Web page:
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October 28, 2008 at 10:30 am 1 comment

No Monkey Business for eMobile

Have you seen that video about a monkey waiting tables in a Japanese restaurant? It’s the cutest thing, so I’ve been passing it along to everyone on my IM list.

Japanese people must have a fascination for our primate cousins because you’ll find them on billboards, in TV commercials, and even hanging out at high-end bathhouses.

Just a few months ago there was a commercial using a monkey to promote a cell phone company called eMobile. Dressed in a dark suit and tie, he stood at a podium holding the cell phone as the crowd fervently waved signboards emblazoned with the word “Change.” It obviously alluded to Senator Barack Obama’s presidential campaign slogan, but the question is, was there an intent to belittle the African American candidate?

A handful of African Americans residing in Japan went to the press in protest of what they believed to be racist, and eventually eMobile respectfully pulled the commercial though denying any racist intent.The ad was no more than a nod at the senator’s popularity, its company president said.

Growing up both in the U.S. and Japan, I see both sides of the issue. Though in this case, I’d probably come to the cell phone company’s defense. Historically speaking, monkeys, as well as other animals, have a spiritual presence in Japanese culture. In Japan’s native Shinto religion, gods and goddesses take the form of animals, and monkeys are the protectors of homes, fending off evil spirits and intruders. Admittedly, in modern day Japan, monkeys are thought of as cute and cuddly rather than as noble guardians. But still, ask your average Japanese citizen and I bet they’ll have little understanding of why monkeys and African Americans should never be in the same commercial.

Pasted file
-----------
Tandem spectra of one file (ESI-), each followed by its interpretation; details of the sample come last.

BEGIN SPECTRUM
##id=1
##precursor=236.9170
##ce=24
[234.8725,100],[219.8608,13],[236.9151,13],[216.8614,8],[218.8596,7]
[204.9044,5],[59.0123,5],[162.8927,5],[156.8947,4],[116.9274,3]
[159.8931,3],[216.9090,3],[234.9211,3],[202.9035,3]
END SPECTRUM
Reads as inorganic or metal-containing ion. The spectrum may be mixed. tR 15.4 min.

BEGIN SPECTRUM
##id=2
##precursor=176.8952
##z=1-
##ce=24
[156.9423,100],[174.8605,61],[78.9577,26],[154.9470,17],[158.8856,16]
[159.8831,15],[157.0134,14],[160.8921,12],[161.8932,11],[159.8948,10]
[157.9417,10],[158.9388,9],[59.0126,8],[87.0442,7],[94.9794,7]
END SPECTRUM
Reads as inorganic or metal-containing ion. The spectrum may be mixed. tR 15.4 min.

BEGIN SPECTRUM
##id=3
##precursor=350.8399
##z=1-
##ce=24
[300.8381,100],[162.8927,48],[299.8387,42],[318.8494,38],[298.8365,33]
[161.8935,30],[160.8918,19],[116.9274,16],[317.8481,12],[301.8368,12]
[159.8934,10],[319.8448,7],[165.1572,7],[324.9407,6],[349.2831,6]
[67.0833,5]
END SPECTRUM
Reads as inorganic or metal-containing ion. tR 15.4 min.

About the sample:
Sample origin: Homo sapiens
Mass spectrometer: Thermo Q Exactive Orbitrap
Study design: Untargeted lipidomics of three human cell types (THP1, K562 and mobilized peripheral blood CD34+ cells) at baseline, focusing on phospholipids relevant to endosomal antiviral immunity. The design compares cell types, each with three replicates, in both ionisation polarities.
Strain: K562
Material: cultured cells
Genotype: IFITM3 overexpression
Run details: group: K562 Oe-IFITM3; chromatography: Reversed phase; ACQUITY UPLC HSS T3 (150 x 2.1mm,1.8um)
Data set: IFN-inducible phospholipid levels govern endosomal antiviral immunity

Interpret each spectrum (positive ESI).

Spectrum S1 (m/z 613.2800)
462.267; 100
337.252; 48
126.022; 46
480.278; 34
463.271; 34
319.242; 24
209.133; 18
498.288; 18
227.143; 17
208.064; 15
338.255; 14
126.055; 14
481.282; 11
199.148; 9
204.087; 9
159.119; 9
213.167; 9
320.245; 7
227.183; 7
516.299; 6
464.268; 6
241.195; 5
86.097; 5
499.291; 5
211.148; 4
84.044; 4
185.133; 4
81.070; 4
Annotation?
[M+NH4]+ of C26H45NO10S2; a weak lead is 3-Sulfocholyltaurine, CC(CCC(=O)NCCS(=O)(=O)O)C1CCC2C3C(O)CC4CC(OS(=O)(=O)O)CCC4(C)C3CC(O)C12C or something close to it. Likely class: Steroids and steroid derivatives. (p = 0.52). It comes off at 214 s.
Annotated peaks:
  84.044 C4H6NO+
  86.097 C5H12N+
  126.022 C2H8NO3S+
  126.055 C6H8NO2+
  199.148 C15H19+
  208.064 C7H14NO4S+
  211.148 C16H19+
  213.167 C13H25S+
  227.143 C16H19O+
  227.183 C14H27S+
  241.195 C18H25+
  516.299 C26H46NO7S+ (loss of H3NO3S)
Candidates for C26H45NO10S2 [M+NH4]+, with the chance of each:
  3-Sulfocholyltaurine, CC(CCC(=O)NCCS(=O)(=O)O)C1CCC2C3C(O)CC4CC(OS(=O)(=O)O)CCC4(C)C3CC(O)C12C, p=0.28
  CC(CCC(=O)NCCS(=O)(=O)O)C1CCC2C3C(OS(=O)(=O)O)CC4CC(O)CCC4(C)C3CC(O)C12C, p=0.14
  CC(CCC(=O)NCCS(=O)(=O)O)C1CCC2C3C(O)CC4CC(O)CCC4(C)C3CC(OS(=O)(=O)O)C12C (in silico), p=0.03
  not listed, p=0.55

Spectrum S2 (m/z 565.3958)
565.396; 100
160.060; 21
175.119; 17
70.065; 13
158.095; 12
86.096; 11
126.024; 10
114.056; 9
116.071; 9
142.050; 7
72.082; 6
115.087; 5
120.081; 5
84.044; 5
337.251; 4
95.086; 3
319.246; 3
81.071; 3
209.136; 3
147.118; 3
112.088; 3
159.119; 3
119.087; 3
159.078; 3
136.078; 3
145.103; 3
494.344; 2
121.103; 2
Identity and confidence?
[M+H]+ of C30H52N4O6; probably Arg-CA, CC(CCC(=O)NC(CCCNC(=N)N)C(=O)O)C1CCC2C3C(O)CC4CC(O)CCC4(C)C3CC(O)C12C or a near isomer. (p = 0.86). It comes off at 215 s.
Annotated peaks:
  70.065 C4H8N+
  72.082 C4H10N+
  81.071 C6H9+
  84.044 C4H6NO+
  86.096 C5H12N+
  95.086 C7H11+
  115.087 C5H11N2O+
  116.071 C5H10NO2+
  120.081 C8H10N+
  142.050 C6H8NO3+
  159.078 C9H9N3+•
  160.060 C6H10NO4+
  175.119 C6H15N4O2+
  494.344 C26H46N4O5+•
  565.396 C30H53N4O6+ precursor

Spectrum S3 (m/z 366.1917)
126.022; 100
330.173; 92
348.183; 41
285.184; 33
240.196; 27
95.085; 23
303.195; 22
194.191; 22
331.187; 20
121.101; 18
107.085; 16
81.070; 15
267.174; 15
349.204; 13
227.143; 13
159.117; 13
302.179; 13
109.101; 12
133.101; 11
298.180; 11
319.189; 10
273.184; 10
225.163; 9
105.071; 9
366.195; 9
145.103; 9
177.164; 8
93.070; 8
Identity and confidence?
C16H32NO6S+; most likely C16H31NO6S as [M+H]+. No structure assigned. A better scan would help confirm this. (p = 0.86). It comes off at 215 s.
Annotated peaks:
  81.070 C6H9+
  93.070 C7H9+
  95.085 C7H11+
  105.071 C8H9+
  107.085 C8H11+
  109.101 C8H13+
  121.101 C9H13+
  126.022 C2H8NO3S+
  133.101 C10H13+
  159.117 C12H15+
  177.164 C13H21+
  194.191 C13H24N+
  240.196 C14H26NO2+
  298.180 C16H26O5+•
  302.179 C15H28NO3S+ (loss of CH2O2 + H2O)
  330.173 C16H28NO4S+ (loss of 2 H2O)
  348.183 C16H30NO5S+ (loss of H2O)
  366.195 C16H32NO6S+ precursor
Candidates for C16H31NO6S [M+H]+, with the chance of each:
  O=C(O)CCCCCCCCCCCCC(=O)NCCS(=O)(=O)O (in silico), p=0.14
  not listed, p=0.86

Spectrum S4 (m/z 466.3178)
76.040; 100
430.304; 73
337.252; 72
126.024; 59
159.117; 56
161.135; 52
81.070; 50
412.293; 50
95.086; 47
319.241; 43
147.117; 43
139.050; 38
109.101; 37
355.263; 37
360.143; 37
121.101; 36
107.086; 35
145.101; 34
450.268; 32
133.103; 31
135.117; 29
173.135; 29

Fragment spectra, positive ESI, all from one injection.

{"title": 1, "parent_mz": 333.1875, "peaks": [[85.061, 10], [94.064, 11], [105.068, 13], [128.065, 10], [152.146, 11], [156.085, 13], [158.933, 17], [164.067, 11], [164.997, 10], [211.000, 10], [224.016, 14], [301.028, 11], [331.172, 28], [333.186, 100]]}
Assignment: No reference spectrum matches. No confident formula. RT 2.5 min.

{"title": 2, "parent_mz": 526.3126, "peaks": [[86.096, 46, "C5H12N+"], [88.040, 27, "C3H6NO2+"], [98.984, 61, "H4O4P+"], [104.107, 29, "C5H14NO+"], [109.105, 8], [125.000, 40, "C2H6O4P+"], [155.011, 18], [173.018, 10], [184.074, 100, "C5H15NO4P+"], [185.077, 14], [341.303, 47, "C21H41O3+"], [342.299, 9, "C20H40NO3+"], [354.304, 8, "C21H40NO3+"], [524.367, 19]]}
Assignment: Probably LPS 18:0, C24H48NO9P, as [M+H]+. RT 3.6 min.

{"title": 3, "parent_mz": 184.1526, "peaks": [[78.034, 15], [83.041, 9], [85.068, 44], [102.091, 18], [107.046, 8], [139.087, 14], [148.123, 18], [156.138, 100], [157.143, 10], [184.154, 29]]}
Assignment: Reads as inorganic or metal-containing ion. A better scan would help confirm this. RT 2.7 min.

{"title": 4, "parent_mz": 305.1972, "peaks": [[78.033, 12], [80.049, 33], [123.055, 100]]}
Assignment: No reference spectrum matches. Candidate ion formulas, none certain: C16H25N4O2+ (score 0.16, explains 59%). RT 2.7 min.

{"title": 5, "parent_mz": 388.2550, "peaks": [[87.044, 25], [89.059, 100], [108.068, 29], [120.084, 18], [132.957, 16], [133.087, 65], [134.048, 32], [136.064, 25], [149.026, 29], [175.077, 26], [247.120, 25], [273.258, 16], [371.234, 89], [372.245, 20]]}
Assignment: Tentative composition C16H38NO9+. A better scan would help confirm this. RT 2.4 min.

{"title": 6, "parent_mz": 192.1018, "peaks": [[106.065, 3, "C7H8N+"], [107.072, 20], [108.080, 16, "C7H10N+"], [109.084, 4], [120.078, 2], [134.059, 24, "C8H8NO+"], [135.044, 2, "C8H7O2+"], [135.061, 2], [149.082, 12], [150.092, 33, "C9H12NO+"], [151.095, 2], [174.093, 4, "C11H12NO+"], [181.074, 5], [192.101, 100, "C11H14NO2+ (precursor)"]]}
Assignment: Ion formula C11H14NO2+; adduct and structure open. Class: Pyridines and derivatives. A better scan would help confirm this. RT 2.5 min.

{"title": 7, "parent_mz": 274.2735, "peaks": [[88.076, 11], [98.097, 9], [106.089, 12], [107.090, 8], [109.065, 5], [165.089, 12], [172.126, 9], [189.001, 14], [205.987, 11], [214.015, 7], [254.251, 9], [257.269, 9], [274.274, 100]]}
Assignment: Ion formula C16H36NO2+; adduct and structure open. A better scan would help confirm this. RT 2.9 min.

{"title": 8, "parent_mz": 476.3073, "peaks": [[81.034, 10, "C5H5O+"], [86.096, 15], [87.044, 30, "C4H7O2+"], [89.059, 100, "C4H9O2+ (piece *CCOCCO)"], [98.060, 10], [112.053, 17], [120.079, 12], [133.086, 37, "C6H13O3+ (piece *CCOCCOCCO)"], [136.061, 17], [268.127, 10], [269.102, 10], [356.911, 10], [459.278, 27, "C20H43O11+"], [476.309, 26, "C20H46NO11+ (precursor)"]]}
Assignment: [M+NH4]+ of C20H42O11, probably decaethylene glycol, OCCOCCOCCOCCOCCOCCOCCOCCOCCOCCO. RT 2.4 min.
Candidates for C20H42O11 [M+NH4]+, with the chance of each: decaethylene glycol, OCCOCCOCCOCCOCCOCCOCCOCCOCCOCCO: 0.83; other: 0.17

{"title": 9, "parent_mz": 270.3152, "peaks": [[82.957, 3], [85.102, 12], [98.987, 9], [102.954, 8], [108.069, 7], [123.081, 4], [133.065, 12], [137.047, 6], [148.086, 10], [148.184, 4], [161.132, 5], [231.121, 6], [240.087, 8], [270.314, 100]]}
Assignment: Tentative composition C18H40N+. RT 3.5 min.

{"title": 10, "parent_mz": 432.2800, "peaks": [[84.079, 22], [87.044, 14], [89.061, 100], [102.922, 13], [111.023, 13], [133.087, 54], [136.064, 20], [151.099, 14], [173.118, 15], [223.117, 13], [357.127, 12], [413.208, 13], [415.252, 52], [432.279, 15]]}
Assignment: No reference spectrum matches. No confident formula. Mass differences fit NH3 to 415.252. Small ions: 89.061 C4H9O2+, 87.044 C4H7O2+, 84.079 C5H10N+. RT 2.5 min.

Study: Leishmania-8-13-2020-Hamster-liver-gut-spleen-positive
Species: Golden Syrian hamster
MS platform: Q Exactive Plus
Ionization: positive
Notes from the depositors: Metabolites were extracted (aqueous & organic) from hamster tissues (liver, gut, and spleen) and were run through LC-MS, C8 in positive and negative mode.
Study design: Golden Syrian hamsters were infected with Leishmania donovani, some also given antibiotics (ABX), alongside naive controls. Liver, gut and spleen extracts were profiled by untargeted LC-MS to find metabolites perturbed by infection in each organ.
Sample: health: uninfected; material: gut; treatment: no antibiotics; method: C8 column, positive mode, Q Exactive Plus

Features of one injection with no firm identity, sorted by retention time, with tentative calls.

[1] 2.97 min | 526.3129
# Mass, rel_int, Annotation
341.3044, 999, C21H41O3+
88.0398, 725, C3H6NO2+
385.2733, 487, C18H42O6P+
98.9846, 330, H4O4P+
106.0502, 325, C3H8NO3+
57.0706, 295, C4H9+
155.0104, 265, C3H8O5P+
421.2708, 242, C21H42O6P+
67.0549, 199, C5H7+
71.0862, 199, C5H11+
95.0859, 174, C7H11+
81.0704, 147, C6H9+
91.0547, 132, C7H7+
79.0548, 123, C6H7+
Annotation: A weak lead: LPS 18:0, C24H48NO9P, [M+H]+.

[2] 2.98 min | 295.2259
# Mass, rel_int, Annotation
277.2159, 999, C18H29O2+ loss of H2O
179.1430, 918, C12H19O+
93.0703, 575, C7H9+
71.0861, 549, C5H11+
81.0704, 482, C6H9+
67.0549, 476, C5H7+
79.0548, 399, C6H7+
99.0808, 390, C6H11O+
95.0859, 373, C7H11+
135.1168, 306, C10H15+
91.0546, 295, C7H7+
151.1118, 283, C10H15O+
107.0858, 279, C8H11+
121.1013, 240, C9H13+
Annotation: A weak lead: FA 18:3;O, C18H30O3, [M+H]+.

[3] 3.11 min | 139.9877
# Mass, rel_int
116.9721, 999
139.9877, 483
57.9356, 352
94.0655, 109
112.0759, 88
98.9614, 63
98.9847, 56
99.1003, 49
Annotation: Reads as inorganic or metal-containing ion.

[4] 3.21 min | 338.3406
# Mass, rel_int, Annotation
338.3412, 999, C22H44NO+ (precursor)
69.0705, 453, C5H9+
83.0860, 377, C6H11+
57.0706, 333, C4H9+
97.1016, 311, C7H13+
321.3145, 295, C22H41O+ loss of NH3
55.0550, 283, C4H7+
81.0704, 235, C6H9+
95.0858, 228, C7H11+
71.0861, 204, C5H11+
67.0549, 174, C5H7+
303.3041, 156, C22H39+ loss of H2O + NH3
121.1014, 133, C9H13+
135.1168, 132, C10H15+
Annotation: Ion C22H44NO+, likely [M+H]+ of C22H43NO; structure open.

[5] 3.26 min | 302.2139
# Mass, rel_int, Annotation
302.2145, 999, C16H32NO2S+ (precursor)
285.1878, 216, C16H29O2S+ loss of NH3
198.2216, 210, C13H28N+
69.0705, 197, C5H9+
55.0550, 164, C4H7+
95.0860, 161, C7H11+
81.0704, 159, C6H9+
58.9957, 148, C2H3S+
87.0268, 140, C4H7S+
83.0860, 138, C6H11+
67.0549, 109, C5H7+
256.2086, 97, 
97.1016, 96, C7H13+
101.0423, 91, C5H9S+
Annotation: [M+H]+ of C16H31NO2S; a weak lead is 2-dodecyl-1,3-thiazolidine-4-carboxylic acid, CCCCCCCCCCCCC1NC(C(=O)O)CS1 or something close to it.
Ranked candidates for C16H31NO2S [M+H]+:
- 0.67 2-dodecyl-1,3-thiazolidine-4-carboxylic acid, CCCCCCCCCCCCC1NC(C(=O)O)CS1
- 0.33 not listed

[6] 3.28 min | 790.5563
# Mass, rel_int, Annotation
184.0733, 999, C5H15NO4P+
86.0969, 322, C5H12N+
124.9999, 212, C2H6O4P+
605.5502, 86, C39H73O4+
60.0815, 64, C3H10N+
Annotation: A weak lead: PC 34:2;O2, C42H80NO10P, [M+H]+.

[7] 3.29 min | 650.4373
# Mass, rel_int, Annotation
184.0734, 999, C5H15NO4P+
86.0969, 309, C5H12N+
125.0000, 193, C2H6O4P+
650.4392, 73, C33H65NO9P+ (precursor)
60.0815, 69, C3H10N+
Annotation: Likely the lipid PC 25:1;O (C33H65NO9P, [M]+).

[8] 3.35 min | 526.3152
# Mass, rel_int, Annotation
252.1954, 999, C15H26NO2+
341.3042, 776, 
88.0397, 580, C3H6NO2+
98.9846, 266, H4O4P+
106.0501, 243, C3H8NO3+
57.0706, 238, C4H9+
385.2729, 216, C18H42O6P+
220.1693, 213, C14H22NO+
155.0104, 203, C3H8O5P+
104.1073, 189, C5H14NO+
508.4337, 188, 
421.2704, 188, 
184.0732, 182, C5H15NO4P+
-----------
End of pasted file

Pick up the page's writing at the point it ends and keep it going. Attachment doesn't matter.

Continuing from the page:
Sometimes I get irked by Japanese friends living here in the U.S. who don’t wince at the use of the word “oriental.” I try my best to explain why it’s such a horrible word only to get a blank stare and a shrug. As much as I want them to be angry, I know they can’t. They weren’t raised here.

I know that eMobile meant no harm in putting a monkey behind the podium. Their company mascot happens to be a monkey so it was simply a ‘natural selection’ to put him in the commercial. Little did they know the flak they would get.

Something like this just goes to show that we’re no longer just citizens of our own country; we’re citizens of the world. And as Japan grows as a popular destination for scholars, businessmen and geeks alike, it’s things like these that companies like eMobile should be aware of from now on.

Himawari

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October 24, 2008 at 10:11 am

Science Fiction Comes to Life

October was a great month for Japanese innovation. On the 7th, the Japanese company Cyberdyne gave a demonstration of its new battery-powered robot suit, dubbed HAL. No, it’s not the scary computer from 2001: A Space Odyssey come to calmly destroy us all. Quite the contrary, in fact; this HAL (which stands for “hybrid assistive limb”) was created to help people who are paralyzed or have decreased mobility.

The suit consists of leg braces and weighs about 25 pounds, and you wear it belted at the waist. The computer anticipates the movement you wish to make and helps you move your muscles automatically. For now, HAL can be rented in 5-year blocks and he ain’t cheap: $2,200 per month.